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Political Counselor Haidari Discusses Peace and Security in Afghanistan at Emory and McGill Universities

This month Political Counselor M. Ashraf Haidari addressed audiences in Montreal, Canada and Atlanta, Georgia about security and reconstruction in Afghanistan and the greater South Asia region.

On April 3, he spoke on “Afghanistan’s Relations with India, Pakistan, and the United States: Partnership for Regional Peace and Prosperity” at the Claus M. Halle Institute for Global Learning at Emory University in Atlanta, Georgia. Haidari first discussed how Afghanistan’s relations with each country have developed from an historical perspective, pointing out that the current Afghan government strives to foster and maintain mutually beneficial relations with all three countries.

“We are very optimistic about the new government in Pakistan, and hope that they will soon resume their constructive talks with India through the Composite Dialogue to help realize—among other things—the vision of the South Asian Association for Regional Cooperation and the South Asian Free Trade Agreement. These institutions will bolster regional economic growth and integration on the long run,” Haidari said.

Haidari cautioned that without stability and democratic governance in Afghanistan regional security will be endangered, as it has been in past decades. Haidari stressed the importance of Afghanistan’s neighbors willingness to adhere to the principles of the Kabul Declaration on Good Neighborly Relations, which Afghanistan and its six neighbors signed in December 2002.

“For much of the 20th century, Afghanistan was in the blind spot of the US foreign policy in spite of many efforts by Afghan leaders to establish long-term strategic partnership with the United States,” Haidari told the audience. He revisited the period following the Soviet withdrawal from Afghanistan, when the absence of a long-term strategy for post-conflict reconstruction contributed to Afghanistan’s exploitation by transnational terrorists that resulted in the tragic attacks on U.S. soil on 9/11. Haidari praised Afghan-US joint strategic achievements over the past seven years and called for an integrated and well-coordinated strategy to help ensure long-term stability and prosperity not only in Afghanistan but throughout the region.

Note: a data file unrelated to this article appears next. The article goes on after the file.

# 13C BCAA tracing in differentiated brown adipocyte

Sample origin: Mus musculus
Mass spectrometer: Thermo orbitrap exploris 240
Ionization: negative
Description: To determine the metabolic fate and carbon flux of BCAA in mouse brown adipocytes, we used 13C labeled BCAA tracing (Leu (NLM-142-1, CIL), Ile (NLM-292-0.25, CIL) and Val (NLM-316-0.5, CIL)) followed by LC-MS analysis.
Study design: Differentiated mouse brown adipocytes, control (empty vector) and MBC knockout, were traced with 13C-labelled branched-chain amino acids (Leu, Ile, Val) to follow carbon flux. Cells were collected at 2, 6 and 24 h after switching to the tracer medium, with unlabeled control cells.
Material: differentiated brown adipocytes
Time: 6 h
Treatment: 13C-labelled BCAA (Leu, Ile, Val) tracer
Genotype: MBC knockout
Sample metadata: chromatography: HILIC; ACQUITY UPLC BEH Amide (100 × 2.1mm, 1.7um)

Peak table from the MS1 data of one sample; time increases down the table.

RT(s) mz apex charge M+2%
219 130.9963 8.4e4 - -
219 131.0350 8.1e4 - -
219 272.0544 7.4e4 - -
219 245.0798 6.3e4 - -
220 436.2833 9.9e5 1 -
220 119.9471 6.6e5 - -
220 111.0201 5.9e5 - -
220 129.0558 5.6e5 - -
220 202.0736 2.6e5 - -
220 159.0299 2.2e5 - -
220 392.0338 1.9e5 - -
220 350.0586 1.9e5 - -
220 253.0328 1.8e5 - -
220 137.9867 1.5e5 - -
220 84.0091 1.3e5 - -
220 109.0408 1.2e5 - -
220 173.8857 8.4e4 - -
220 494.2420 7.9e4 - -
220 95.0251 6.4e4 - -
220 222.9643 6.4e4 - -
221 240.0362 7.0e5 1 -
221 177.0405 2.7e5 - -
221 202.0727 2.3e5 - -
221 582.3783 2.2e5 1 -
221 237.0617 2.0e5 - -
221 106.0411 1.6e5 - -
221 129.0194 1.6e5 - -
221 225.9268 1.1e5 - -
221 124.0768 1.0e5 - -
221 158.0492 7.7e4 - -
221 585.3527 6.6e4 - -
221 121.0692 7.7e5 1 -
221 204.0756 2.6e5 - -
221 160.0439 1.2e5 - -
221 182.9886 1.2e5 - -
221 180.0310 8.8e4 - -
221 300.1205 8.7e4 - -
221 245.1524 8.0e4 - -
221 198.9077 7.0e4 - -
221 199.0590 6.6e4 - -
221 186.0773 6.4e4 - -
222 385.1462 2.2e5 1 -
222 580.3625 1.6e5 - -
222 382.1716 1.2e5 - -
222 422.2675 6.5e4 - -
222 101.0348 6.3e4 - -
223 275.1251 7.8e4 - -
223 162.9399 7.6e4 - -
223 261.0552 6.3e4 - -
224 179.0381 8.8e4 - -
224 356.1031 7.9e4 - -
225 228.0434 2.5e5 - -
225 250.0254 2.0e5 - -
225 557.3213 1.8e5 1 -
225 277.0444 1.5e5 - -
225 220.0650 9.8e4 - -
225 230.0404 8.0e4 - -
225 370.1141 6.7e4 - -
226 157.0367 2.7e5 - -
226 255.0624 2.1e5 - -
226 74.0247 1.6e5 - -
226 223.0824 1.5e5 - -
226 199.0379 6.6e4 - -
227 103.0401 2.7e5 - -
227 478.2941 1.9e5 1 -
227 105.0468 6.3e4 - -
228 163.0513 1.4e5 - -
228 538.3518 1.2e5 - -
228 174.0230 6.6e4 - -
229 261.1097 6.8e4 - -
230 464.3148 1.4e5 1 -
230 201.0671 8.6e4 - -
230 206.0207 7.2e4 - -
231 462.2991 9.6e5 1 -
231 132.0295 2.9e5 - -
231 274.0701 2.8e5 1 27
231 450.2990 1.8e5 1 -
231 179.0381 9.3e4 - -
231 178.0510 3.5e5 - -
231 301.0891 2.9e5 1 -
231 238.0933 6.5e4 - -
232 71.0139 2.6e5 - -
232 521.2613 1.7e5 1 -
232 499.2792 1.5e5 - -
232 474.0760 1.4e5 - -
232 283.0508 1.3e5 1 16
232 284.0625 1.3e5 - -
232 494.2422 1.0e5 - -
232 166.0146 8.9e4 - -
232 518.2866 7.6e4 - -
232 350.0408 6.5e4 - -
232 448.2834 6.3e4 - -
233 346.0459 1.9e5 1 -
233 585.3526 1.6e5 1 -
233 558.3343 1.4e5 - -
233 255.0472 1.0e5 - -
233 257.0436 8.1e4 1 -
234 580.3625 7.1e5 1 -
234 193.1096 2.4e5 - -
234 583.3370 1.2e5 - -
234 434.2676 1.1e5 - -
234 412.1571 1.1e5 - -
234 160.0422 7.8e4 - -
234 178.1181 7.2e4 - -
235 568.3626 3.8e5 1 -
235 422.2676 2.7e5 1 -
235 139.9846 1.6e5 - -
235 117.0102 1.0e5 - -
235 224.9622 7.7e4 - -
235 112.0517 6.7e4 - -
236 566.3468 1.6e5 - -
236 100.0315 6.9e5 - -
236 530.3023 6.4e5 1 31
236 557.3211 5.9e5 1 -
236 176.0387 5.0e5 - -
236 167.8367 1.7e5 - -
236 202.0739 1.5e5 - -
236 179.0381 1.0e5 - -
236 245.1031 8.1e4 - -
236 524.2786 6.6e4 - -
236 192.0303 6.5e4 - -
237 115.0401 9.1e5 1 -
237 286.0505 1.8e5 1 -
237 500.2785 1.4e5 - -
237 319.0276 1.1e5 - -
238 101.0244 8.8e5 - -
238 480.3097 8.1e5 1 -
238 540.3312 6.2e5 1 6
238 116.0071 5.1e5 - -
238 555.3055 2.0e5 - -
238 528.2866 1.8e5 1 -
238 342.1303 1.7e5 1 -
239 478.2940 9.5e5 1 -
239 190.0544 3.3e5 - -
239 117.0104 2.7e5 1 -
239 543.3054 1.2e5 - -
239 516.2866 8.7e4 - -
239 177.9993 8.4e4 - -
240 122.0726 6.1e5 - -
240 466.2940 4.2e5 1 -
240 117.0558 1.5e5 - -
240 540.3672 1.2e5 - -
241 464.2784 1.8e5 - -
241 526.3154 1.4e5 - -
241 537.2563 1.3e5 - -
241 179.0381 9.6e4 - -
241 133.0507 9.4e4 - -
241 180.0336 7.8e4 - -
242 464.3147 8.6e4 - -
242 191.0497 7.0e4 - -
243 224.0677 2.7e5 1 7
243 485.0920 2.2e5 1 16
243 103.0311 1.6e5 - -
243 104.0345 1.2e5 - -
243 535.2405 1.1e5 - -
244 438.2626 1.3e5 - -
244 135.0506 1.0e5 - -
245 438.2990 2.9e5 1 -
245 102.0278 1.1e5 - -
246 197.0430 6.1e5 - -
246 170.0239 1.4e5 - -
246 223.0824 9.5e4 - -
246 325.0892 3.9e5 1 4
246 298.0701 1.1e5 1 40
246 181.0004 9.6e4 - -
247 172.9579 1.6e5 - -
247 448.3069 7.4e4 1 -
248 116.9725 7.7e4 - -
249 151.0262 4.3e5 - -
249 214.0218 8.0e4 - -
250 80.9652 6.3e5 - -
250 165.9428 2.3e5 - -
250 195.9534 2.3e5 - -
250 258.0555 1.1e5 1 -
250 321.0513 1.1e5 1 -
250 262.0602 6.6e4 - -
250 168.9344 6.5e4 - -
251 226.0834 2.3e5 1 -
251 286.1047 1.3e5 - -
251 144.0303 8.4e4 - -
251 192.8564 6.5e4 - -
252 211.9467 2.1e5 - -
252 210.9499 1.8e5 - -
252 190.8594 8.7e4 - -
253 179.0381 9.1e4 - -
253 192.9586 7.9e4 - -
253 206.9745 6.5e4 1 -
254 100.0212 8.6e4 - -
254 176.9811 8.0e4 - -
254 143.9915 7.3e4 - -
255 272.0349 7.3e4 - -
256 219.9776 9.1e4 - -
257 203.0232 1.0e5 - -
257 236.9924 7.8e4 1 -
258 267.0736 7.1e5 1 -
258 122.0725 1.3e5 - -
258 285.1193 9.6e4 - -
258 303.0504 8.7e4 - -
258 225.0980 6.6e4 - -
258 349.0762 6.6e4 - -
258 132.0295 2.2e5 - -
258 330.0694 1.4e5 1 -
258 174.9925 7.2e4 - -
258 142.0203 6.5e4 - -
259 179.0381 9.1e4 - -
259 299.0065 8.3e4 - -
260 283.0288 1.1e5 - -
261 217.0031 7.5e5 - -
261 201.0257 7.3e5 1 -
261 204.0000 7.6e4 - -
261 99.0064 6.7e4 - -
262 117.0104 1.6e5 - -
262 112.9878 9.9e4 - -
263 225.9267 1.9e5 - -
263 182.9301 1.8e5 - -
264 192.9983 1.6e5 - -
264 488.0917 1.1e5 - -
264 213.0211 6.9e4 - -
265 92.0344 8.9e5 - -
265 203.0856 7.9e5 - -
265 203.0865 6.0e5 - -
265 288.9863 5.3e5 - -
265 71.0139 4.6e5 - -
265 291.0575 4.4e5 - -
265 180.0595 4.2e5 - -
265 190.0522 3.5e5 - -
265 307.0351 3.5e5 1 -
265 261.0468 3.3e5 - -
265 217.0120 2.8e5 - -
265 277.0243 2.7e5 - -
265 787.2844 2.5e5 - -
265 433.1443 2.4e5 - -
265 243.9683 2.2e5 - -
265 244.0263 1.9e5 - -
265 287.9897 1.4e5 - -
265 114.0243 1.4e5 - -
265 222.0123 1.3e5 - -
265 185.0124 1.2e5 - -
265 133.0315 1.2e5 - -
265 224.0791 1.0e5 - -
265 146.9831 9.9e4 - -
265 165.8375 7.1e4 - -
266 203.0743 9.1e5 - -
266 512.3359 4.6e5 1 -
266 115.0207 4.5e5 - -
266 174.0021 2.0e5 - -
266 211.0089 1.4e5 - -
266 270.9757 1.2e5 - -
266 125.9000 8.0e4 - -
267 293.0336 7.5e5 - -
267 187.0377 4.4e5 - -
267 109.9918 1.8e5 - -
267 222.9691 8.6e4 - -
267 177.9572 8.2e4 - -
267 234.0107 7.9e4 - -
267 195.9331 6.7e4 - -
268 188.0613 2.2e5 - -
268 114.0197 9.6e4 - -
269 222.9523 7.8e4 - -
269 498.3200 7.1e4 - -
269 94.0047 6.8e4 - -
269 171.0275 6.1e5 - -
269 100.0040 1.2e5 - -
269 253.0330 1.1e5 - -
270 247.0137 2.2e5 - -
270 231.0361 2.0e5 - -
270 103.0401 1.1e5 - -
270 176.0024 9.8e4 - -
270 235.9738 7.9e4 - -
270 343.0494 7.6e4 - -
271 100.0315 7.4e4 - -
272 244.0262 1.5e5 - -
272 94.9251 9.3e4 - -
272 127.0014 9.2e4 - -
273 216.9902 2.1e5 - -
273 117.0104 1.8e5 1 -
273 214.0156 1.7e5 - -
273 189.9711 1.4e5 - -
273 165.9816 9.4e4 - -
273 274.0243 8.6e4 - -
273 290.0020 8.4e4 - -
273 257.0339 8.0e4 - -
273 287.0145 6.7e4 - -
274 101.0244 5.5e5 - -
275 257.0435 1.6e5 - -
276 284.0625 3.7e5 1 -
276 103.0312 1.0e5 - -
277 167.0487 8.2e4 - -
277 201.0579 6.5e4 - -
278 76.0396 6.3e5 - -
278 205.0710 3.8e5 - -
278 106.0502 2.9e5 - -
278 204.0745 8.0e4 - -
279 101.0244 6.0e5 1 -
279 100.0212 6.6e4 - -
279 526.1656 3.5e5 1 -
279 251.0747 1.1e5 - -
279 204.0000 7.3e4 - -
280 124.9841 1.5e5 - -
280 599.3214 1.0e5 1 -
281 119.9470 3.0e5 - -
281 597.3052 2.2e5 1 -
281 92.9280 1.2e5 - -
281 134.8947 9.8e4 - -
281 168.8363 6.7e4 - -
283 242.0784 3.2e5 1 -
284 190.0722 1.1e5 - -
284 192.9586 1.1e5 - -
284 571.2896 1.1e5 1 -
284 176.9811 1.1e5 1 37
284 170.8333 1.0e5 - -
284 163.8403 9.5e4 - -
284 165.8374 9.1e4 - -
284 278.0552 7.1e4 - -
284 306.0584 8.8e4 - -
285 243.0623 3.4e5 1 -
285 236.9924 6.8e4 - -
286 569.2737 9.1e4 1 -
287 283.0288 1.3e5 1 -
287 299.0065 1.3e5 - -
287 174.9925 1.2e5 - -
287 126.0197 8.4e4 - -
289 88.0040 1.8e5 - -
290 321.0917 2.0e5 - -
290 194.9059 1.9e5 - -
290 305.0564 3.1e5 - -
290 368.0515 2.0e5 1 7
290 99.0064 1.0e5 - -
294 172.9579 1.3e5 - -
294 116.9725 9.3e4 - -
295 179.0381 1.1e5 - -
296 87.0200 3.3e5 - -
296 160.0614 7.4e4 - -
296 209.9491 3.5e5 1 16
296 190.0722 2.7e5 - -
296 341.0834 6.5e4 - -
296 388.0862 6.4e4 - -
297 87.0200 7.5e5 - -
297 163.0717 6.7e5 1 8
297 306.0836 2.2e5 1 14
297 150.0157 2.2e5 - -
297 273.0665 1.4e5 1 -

The previous month, Haidari traveled to Canada to discuss the country’s mission in Afghanistan from a human security perspective on the invitation of the Human Rights Working Group and the McGill Center for Human Rights and Legal Pluralism. In his keynote address, Haidari expressed the gratitude of the Afghan people and government to the Canadian forces for building and maintaining security in the key southern province of Kandahar. He appreciated Canada’s “whole of government approach” to its peace-building efforts in Afghanistan, and commented on the importance of balancing human and protective security efforts.

Haidari noted that “there is increasingly less peace to keep in Afghanistan but much peace to build and maintain in the country. The Canadian forces and civilian aid workers have just done that.” He added that Canada’s security and development assistance had been an integral part of international peace-building effort in Afghanistan. “Canada’s 2,500 forces have made key contributions to the ongoing effort to contain the Taliban cross-border terrorism,” Haidari commented.  In September 2006, for example, Canadian forces led Operation Medusa, a two-week-long offensive that succeeded in driving Taliban militants out of Panjwayi, a town 30 kilometers west of Kandahar City.

Haidari addressed the concern of the Canadian public about the safety of their forces in Afghanistan, and proposed that Canada’s presence in Afghanistan beyond 2009 would be in their own national security interest. “This truly international endeavor enjoys the overwhelming support of Afghans, who constitute an important strategic asset in the fight to contain terrorism.”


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